It’s the kind of statistic marketers dread — amid today’s economic uncertainty, more than half of US consumers will reduce their online spending.
We all know far too well about the state of economic uncertainty. What's on the mind of chief marketing officers during these times?
According to Forrester’s Q3 B2C Marketing CMO Pulse Survey 2022, 95% plan to increase their marketing budget next year — significantly for 52%.
But for CMOs, deciding what exactly to prioritize and where to focus their funding can be a real challenge during an economic downturn.
Tom Wentworth, chief marketing officer at Recorded Future, agrees that a customer-first strategy is essential during an economic downturn. "In a tough economic environment like we're facing now, the best place to market is to your clients,” Wentworth said. “Help them get more value from what they already own, and they will be more likely to buy more from you in the future.”
In a LinkedIn Live with CMSWire, Wentworth also discussed the do's and don'ts of marketing in an economic downturn. On his "do" list: privacy, branding and becoming more like a media company by creating valuable content that goes beyond marketing content and takes a page out of the journalistic playbook.
Victor Elmann, CMO of Circuit City Corporation Inc., understands the recent economic downturn might be tough on businesses, but he believes it’s also a time to step up your game.
“By improving customer retention rates and increasing brand awareness with new strategies like social media campaigns or email, you can increase your chances for success during tough economic times,” Elmann said.
Brian Gilman, CMO of IntelePeer, said to prevail in today’s environment, it’s imperative marketers are involved in almost every department of their organization, from sales to HR, understanding the basics of metrics, conversion rates and the value the department brings to an organization in order to have full support from the C-Suite.
“To maintain consumer expectations, marketers should focus on tailoring campaigns and outreach towards individuals or an industry where you may want to be considered a leader,” Gilman said.
Tobias la Cour, co-founder of the digital marketing agency, Somebody Digital, said maintaining the marketing status quo during challenging times is not the answer because when economic change impacts customer behavior, it’s business behavior — not the budget — that needs to pivot.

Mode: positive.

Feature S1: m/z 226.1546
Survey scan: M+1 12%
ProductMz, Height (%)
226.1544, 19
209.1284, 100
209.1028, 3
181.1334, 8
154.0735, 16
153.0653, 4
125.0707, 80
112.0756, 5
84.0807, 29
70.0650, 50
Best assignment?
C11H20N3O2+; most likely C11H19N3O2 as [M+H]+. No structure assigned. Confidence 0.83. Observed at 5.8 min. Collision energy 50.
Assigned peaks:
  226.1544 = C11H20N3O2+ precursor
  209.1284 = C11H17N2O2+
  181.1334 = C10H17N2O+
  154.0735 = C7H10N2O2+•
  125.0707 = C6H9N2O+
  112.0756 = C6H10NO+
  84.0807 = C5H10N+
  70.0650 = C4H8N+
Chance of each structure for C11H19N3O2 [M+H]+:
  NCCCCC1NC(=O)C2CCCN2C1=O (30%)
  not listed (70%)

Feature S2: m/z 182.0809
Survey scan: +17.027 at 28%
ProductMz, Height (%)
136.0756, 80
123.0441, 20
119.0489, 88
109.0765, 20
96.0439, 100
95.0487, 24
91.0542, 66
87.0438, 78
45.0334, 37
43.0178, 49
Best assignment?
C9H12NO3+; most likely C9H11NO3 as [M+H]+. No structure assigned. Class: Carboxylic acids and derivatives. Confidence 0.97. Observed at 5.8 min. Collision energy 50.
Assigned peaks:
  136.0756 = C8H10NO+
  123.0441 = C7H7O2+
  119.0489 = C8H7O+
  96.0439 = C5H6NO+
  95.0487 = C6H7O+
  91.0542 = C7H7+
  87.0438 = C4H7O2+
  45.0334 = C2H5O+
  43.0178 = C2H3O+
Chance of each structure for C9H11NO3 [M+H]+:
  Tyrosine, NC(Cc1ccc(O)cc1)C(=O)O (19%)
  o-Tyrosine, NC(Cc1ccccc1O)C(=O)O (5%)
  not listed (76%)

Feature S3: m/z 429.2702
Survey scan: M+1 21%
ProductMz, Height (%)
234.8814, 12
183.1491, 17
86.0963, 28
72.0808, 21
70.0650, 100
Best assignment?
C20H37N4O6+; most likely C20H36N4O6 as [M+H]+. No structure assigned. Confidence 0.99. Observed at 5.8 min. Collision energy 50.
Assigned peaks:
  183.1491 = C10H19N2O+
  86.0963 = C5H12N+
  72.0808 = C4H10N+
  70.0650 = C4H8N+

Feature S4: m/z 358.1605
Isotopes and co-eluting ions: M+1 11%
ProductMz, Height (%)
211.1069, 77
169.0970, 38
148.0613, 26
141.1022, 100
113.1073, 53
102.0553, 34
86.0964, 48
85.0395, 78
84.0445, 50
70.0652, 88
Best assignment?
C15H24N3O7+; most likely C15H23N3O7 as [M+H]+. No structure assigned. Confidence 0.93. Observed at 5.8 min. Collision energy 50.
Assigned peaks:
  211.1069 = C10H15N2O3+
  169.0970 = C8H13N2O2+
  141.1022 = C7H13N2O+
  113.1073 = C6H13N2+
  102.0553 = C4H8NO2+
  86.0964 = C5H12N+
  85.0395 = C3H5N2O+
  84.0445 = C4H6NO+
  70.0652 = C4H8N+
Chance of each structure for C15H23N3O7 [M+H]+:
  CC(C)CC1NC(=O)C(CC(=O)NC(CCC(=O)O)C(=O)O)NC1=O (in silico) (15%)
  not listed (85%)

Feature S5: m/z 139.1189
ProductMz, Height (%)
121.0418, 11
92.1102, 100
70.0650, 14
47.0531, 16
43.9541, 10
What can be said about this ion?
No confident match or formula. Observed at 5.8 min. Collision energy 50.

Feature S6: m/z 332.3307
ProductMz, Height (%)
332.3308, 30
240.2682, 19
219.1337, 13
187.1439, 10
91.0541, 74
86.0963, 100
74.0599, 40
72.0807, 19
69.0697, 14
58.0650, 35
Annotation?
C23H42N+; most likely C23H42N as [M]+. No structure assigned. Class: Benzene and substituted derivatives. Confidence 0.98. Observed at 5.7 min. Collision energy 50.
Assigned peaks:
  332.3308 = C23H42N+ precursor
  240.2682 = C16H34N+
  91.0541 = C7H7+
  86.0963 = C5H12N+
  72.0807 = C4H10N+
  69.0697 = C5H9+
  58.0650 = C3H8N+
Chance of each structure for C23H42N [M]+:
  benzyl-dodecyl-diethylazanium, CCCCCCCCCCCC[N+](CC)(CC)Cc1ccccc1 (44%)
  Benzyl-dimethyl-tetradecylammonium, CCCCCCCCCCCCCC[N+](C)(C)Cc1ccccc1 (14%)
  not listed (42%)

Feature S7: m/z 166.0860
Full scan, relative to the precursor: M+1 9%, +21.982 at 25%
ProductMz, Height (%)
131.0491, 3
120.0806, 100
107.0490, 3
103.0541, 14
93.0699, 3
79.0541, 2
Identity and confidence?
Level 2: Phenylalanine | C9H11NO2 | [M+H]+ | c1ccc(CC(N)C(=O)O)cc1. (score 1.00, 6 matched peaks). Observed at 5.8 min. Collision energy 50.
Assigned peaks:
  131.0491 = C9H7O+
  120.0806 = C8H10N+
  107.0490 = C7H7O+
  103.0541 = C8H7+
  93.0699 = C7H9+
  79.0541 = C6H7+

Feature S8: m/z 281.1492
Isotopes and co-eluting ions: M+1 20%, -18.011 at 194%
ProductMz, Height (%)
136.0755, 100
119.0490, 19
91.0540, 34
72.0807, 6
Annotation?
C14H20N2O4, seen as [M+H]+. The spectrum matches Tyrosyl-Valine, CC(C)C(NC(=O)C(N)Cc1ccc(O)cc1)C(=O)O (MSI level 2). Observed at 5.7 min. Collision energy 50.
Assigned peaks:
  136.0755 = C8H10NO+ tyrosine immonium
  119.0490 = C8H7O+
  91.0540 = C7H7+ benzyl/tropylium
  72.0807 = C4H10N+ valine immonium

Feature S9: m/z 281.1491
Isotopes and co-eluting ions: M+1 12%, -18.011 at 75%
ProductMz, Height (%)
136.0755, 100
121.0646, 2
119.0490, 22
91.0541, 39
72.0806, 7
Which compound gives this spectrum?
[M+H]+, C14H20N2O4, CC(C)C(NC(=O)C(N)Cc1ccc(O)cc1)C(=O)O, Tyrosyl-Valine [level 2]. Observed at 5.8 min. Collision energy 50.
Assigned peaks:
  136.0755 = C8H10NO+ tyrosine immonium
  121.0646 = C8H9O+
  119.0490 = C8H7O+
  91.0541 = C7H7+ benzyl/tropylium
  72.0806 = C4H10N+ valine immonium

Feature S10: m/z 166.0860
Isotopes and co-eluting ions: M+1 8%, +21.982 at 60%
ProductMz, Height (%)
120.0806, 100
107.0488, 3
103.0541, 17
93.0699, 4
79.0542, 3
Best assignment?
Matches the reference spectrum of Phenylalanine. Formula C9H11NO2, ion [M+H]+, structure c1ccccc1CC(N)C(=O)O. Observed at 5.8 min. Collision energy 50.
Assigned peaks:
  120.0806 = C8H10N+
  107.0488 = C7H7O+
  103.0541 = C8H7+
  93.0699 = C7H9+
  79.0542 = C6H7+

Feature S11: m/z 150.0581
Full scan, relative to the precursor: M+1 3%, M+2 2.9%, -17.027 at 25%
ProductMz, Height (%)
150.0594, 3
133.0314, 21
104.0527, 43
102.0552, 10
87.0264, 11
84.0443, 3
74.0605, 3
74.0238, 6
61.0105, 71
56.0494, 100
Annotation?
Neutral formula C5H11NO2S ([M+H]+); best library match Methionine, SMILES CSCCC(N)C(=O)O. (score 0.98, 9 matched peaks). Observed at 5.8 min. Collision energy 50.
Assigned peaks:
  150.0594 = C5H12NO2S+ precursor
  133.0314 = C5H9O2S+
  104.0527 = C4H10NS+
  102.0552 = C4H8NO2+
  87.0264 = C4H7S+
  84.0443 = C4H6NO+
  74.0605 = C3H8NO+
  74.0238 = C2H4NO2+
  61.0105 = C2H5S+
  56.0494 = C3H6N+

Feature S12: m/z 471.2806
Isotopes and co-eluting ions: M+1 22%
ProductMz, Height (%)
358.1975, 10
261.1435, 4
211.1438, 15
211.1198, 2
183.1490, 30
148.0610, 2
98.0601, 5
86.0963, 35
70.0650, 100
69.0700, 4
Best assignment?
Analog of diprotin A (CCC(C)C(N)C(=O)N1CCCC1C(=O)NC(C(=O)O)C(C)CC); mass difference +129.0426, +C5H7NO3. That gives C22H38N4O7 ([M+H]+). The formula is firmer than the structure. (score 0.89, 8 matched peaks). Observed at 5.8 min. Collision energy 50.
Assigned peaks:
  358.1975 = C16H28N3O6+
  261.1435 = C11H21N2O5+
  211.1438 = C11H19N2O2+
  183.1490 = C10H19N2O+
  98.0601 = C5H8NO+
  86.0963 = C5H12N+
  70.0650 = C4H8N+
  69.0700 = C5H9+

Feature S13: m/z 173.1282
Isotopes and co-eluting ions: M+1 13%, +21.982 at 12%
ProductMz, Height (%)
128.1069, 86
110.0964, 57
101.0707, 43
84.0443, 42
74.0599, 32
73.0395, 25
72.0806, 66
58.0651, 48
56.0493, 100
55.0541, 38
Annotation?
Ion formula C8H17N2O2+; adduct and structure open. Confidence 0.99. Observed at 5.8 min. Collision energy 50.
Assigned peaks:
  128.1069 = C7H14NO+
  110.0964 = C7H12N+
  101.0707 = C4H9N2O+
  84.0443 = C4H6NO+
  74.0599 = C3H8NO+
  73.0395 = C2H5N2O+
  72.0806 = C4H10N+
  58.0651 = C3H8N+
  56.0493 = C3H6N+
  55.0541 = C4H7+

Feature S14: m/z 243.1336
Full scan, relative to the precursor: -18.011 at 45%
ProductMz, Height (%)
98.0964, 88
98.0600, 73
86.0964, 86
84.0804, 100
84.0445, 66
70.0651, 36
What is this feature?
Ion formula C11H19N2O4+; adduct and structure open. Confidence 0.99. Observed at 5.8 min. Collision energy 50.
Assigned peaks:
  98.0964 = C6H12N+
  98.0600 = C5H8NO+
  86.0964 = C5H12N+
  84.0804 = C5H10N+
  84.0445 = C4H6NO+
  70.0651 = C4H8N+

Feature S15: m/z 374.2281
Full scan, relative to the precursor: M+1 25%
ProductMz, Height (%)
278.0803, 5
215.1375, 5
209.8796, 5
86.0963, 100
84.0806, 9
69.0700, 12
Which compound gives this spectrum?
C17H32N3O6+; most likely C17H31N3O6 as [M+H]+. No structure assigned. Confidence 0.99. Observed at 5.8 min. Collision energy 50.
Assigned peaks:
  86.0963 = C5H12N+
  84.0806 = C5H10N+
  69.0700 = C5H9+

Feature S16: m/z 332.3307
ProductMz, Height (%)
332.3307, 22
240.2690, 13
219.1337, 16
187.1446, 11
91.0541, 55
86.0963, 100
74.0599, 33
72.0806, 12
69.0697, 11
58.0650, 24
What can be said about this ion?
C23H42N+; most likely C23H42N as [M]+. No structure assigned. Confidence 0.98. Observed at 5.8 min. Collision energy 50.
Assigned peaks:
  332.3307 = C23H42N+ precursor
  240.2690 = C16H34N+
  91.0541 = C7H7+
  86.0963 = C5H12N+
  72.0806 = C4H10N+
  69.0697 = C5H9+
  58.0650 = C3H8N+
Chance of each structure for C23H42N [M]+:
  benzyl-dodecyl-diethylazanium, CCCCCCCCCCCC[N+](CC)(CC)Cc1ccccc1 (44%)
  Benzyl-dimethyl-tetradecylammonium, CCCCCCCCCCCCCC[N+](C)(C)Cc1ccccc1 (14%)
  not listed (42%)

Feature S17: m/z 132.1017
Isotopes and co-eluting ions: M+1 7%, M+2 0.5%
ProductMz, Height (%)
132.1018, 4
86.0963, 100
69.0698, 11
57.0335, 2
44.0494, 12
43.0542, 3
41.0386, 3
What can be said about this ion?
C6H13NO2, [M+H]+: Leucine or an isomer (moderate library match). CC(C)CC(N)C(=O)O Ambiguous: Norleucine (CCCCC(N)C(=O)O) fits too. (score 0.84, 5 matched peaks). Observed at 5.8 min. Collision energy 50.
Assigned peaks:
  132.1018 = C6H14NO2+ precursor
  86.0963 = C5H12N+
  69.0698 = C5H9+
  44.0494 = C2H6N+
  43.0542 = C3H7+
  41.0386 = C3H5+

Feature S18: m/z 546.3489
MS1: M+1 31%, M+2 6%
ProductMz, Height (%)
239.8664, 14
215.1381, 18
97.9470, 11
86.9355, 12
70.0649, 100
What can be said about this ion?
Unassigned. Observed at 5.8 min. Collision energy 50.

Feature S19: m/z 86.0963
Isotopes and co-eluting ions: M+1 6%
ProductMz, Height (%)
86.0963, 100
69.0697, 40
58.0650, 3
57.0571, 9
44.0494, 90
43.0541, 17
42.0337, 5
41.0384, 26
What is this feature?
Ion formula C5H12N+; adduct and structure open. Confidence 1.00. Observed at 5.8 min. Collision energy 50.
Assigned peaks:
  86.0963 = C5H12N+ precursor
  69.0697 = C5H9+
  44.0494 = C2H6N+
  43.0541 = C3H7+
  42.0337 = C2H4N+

From his own experience, he employs five principles for making digital marketing work during a downturn.
“History has repeatedly shown us that recessions can offer opportunities for growth for businesses that sustain and adapt their marketing activities and budgets,” la Cour said. “As the saying goes, “When times are good, you should advertise; when times are bad, you must advertise.”
As both the CEO and the CMO of Stern Brands, Inc., the parent company of Trinetics Group, Sara Stern has more than one hat in the ring when it comes to her company’s success. To establish her priorities, the question she asks is — “Is this helping the organization make money?”
As a manufacturing firm that markets exclusively to other businesses in the aerospace, automotive, defense, electronics, filtration, medical and general consumer products industries, Stern said most of the time companies come to her looking for a better solution.
“We use organic website SEO and SEM and are currently producing a video to help companies see what we can do for them,” Stern said. “We are also in the process of creating an e-Book to be downloaded. This will capture prospects for us to remarket our unique services to followed up by an automated drip email campaign. Then we wait for the quote requests to come in via our website.”
Her biggest priorities at the moment are cost control and quality. Stern said the biggest priority of any business right now is controlling costs and she believes there are three areas to scrutinize:
“This is really the first step in looking at where you can make pivotal cost control decisions and where your priorities are as an organization,” she said.
As for quality, Stern said they are improving and automating product lines to help reduce rework and improve profitability.
“This is also important because with our shared values and organizational KPIs, we hold the entire team accountable for quality,” Stern said. “We believe quality is a team sport and every one of our employees has a responsibility to meet and exceed our customers’ expectations. When we deliver a quality product at a fair price, we earn customer retention, and potentially new business down the road after the recession is over.”